15-Jan-2021 - Max-Planck-Institut für biophysikalische Chemie

Why remdesivir does not fully stop the coronavirus

Remdesivir is the first drug against Covid-19 to be conditionally approved in Europe and the United States. The drug is designed to suppress the rapid replication of the SARS-CoV-2 virus in human cells by blocking the viral copying machine, called RNA polymerase. Researchers at the Max Planck Institute (MPI) for Biophysical Chemistry in Göttingen and the University of Würzburg have now elucidated how remdesivir interferes with the viral polymerase during copying and why it does not inhibit it completely. Their results explain why the drug has a rather weak effect. (Nature Communications, January 12, 2021)

“After complicated studies, we come to a simple conclusion,” Max Planck Director Patrick Cramer says. “Remdesivir does interfere with the polymerase while doing its work, but only after some delay. And the drug does not fully stop the enzyme.” 

At the pandemic’s beginning, Cramer’s team at the MPI for Biophysical Chemistry had elucidated how the coronavirus duplicates its RNA genome. For the pathogen this is a colossal task as its genome comprises around 30,000 RNA building blocks, making it particularly long. To elucidate remdesivir’s mechanism of action, Cramer’s team collaborated with Claudia Höbartner’s group. The latter produced special RNA molecules for the structural and functional studies. “Remdesivir’s structure resembles that of RNA building blocks,” explains Höbartner, a professor of chemistry at the University of Würzburg. The polymerase is thereby misled and integrates the substance into the growing RNA chain.

Pausing instead of blocking

After remdesivir had been incorporated into the viral genome, the researchers examined the polymerase-RNA complexes using biochemical methods and cryo-electron microscopy. They discovered that the copying process pauses precisely when three more building blocks have been added after remdesivir was incorporated into the RNA chain. “The polymerase does not allow the installation of a fourth one. This pausing is caused by only two atoms in the structure of remdesivir that get hooked at a specific site on the polymerase. However, remdesivir does not fully block RNA production. Often, the polymerase continues its work after correcting the error,” explains Goran Kokic, a research associate in Cramer’s lab, who together with Hauke Hillen, Dimitry Tegunov, Christian Dienemann, and Florian Seitz, had conducted the crucial experiments. They all are first authors of the publication about this work recently published in the scientific magazine Nature Communications.

Understanding how remdesivir works opens up new opportunities for scientists to tackle the virus. “Now that we know how remdesivir inhibits the corona polymerase, we can work on improving the substance and its effect. In addition, we want to search for new compounds that stop the viral copying machine,” Max Planck Director Cramer says. “The vaccinations now underway are essential to bring the pandemic under control. But we also need to develop effective drugs that mitigate Covid-19 disease progression in the event of infection.”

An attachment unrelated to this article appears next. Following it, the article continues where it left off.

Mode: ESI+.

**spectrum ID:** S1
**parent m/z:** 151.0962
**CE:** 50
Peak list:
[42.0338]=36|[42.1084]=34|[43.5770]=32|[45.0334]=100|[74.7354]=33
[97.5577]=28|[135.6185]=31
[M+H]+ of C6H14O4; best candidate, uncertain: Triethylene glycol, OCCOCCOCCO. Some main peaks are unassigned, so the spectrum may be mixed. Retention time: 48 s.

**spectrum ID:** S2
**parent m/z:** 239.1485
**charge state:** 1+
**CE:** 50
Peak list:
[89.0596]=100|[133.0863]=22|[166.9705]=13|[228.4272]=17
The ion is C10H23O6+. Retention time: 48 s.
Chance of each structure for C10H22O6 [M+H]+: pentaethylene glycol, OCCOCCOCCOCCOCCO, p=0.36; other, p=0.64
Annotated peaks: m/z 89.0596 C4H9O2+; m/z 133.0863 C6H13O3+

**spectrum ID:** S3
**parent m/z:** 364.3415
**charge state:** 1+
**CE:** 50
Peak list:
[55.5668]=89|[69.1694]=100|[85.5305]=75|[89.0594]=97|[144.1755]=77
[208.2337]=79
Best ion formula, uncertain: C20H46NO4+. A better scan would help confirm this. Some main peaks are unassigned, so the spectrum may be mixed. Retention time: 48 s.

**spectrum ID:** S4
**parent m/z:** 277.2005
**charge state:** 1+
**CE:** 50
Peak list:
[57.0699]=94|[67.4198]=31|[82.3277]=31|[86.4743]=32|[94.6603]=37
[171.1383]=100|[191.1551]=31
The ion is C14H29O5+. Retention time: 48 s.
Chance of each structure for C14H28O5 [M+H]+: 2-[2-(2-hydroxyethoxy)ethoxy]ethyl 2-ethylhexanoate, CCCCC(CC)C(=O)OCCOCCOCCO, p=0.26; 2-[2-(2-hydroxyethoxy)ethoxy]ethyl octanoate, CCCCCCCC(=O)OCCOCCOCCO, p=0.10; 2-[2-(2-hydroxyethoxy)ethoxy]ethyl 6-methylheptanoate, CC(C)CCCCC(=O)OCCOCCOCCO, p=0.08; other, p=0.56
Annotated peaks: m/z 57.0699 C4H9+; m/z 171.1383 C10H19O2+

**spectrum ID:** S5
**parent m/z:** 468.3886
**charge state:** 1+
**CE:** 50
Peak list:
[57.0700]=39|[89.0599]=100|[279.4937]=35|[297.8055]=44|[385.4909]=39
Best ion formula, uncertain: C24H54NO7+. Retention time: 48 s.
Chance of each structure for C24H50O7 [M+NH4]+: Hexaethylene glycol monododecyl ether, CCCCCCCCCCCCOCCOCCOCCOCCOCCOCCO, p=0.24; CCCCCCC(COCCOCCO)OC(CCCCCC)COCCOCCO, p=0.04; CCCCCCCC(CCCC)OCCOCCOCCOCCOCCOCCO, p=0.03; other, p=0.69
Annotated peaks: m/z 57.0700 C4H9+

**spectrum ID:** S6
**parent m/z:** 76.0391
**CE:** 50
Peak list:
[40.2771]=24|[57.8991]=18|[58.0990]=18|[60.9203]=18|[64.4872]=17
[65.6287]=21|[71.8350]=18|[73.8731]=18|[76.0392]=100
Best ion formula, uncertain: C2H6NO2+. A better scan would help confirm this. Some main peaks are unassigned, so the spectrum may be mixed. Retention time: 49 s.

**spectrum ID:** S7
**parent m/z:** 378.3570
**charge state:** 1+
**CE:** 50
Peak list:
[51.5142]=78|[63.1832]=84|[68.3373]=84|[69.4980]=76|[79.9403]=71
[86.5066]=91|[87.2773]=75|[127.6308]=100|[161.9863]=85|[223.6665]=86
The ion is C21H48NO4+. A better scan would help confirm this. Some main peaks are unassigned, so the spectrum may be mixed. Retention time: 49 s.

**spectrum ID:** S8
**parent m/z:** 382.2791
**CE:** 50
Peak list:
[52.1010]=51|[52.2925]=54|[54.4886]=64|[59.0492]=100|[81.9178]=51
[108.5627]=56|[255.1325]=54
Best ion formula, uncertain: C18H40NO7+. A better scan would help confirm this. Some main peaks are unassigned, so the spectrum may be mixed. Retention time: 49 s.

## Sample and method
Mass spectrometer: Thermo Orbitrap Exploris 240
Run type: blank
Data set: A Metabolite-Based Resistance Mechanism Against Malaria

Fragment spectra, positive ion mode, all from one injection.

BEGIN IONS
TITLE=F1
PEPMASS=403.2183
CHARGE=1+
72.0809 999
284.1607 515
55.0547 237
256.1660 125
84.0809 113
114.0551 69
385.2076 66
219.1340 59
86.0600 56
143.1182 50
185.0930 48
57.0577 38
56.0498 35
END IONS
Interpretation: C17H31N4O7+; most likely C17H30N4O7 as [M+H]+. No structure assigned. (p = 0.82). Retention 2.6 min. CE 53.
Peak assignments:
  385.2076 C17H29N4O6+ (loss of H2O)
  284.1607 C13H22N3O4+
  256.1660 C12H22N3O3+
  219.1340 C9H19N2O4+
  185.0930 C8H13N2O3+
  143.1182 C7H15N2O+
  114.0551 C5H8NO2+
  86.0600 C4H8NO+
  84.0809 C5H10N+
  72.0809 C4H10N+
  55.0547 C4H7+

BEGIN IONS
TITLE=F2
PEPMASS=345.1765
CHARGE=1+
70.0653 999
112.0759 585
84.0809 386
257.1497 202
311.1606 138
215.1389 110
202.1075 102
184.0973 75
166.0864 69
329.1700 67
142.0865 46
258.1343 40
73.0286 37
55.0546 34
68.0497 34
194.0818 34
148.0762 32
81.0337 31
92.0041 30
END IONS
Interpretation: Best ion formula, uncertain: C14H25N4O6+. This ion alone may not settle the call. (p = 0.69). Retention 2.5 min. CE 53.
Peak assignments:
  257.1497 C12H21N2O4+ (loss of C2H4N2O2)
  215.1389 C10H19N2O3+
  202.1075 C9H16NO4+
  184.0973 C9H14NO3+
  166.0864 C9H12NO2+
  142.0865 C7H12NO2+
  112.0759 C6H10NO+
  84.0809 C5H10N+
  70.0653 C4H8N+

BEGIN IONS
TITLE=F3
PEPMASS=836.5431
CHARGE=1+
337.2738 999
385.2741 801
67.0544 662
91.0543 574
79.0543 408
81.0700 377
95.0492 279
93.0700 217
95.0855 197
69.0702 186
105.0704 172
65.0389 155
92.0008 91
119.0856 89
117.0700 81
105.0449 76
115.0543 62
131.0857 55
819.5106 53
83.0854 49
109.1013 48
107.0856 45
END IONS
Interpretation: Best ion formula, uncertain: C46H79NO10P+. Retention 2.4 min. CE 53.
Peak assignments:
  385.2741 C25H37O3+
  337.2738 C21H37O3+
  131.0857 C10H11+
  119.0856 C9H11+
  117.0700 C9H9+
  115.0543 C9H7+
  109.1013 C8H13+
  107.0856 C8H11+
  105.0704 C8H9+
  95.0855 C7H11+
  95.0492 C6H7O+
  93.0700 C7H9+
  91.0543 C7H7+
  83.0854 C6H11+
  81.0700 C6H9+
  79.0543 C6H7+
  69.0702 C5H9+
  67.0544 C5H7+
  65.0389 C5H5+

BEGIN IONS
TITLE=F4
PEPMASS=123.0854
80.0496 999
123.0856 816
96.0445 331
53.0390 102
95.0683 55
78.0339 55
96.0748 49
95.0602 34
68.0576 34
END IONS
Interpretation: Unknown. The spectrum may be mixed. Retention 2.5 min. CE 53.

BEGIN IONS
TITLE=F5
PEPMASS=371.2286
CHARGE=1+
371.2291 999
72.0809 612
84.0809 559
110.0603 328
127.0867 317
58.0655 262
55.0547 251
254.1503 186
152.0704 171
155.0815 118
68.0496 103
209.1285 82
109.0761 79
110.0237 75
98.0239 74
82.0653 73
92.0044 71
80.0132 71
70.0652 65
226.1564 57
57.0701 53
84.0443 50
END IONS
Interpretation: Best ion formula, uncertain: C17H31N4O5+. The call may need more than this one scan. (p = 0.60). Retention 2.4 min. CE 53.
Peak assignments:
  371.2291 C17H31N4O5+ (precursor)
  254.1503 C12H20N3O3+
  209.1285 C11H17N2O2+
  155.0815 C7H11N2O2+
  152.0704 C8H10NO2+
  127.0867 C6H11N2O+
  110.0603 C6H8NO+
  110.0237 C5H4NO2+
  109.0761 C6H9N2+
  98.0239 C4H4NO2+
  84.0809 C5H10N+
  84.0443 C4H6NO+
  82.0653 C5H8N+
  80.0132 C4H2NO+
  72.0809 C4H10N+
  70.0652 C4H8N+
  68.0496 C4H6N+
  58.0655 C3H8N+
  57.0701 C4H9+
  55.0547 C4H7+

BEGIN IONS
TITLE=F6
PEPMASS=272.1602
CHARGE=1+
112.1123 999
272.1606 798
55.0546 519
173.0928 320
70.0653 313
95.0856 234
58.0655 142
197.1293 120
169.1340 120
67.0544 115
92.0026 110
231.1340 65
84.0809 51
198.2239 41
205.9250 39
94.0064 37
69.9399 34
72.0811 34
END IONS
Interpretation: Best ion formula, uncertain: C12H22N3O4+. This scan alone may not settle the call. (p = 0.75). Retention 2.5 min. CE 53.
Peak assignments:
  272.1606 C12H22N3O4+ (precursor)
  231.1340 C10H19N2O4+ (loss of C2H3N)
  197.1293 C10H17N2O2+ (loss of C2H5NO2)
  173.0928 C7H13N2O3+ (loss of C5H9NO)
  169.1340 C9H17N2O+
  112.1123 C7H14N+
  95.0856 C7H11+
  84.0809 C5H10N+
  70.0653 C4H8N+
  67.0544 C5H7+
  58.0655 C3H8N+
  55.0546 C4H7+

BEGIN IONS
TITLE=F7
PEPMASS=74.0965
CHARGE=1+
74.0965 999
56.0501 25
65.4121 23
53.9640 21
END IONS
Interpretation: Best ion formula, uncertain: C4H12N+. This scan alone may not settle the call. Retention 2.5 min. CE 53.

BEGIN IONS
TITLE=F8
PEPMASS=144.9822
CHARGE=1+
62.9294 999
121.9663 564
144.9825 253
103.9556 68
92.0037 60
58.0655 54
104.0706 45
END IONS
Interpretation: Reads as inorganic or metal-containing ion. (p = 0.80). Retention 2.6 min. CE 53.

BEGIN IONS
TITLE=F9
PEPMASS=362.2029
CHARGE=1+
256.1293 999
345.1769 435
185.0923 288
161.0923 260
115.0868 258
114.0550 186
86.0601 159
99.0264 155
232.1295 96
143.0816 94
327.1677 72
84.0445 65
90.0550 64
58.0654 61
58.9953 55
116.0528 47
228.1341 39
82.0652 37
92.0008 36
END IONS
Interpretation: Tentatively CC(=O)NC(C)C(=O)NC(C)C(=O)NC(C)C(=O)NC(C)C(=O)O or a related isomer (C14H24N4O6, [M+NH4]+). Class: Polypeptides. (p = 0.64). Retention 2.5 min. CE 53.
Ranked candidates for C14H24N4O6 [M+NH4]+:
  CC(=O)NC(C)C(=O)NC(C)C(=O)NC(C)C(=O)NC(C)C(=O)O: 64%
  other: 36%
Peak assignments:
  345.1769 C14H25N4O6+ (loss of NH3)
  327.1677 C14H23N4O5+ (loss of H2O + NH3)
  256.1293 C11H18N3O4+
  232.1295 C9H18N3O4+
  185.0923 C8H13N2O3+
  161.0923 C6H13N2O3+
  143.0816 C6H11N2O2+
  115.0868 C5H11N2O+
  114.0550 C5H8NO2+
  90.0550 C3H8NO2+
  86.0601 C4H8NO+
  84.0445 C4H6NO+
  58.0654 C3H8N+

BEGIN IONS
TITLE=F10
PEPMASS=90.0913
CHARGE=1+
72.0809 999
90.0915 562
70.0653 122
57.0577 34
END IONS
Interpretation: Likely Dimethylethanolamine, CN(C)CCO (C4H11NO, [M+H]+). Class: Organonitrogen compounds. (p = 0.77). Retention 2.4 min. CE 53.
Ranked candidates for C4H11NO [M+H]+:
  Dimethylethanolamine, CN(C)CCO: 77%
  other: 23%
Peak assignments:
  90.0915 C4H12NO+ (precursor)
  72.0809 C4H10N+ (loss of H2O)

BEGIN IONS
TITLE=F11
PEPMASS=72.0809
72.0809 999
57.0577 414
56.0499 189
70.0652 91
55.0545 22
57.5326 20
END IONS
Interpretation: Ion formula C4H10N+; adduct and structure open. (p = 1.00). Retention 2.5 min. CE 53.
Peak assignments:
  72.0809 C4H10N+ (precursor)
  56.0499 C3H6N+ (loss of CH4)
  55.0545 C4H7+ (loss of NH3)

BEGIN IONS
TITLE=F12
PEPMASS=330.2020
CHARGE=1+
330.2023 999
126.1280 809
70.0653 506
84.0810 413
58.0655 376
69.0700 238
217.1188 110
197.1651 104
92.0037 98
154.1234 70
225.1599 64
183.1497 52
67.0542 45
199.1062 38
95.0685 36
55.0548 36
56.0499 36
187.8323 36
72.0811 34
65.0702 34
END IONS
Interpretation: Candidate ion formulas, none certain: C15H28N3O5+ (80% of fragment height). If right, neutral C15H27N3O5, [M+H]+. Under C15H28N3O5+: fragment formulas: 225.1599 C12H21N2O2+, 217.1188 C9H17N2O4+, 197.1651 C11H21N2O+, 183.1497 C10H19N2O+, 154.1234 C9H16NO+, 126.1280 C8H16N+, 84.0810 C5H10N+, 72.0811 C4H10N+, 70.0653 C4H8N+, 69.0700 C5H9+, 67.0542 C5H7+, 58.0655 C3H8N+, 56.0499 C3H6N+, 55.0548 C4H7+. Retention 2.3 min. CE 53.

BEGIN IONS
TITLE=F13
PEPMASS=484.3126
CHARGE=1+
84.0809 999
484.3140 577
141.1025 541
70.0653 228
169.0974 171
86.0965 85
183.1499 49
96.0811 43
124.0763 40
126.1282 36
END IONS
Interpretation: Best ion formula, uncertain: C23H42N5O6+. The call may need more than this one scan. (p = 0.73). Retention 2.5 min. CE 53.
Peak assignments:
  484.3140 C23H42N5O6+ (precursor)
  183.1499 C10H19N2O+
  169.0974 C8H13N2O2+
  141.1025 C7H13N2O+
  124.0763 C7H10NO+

Facts, background information, dossiers
  • Covid-19
  • Remdesivir
  • SARS-CoV-2
More about MPI für biophysikalische Chemie
  • News

    Molecular mechanisms of corona drug candidate Molnupiravir unraveled

    The United States recently secured 1.7 million doses of a compound that could help to treat Covid-19 patients. In preliminary studies, Molnupiravir reduced the transmission of the SARS-CoV-2 coronavirus. Researchers at the Max Planck Institute (MPI) for Biophysical Chemistry in Göttingen an ... more

    Highly potent and stable nanobodies stop SARS-CoV-2

    A team of researchers has developed mini-antibodies that efficiently eliminate the SARS-CoV-2 coronavirus and its dangerous new variants. The so-called nanobodies bind and neutralize the virus up to 1000 times better than previously developed mini-antibodies. In addition, the researchers we ... more

    Errors at the start of life

    Only one in three fertilizations leads to a successful pregnancy. Many embryos fail to progress beyond early development. Cell biologists at the Max Planck Institute (MPI) for Biophysical Chemistry in Göttingen (Germany), together with researchers at the Institute of Farm Animal Genetics in ... more

More about Uni Würzburg
  • News

    How Poxviruses Multiply

    Poxviruses have found a unique way of translating their genes into proteins in the infected organism. For the first time, scientists of the University of Würzburg's Biocenter have been able to gain atomic-level insights into the functioning of the molecular machinery involved in the process ... more

    Hobit Turns Immune Cells Into Killers

    Against infections, tumours and inflammations, immune cells are locally positioned as rapid reaction forces in the organs of the body. On site, they specialise and take on various tasks. When pathogens invade the human body, a rapid response is required. At the forefront of the immune respo ... more

    New Coating for Plastics to Fight Bacteria off

    The start-up Flux Polymers, which has its roots at the University of Würzburg, offers a simple and easy solution to keep plastic surfaces free of bacteria. Recently, it has found an investor and can now start its operational business. In clinics and medical practices, it is crucial to work ... more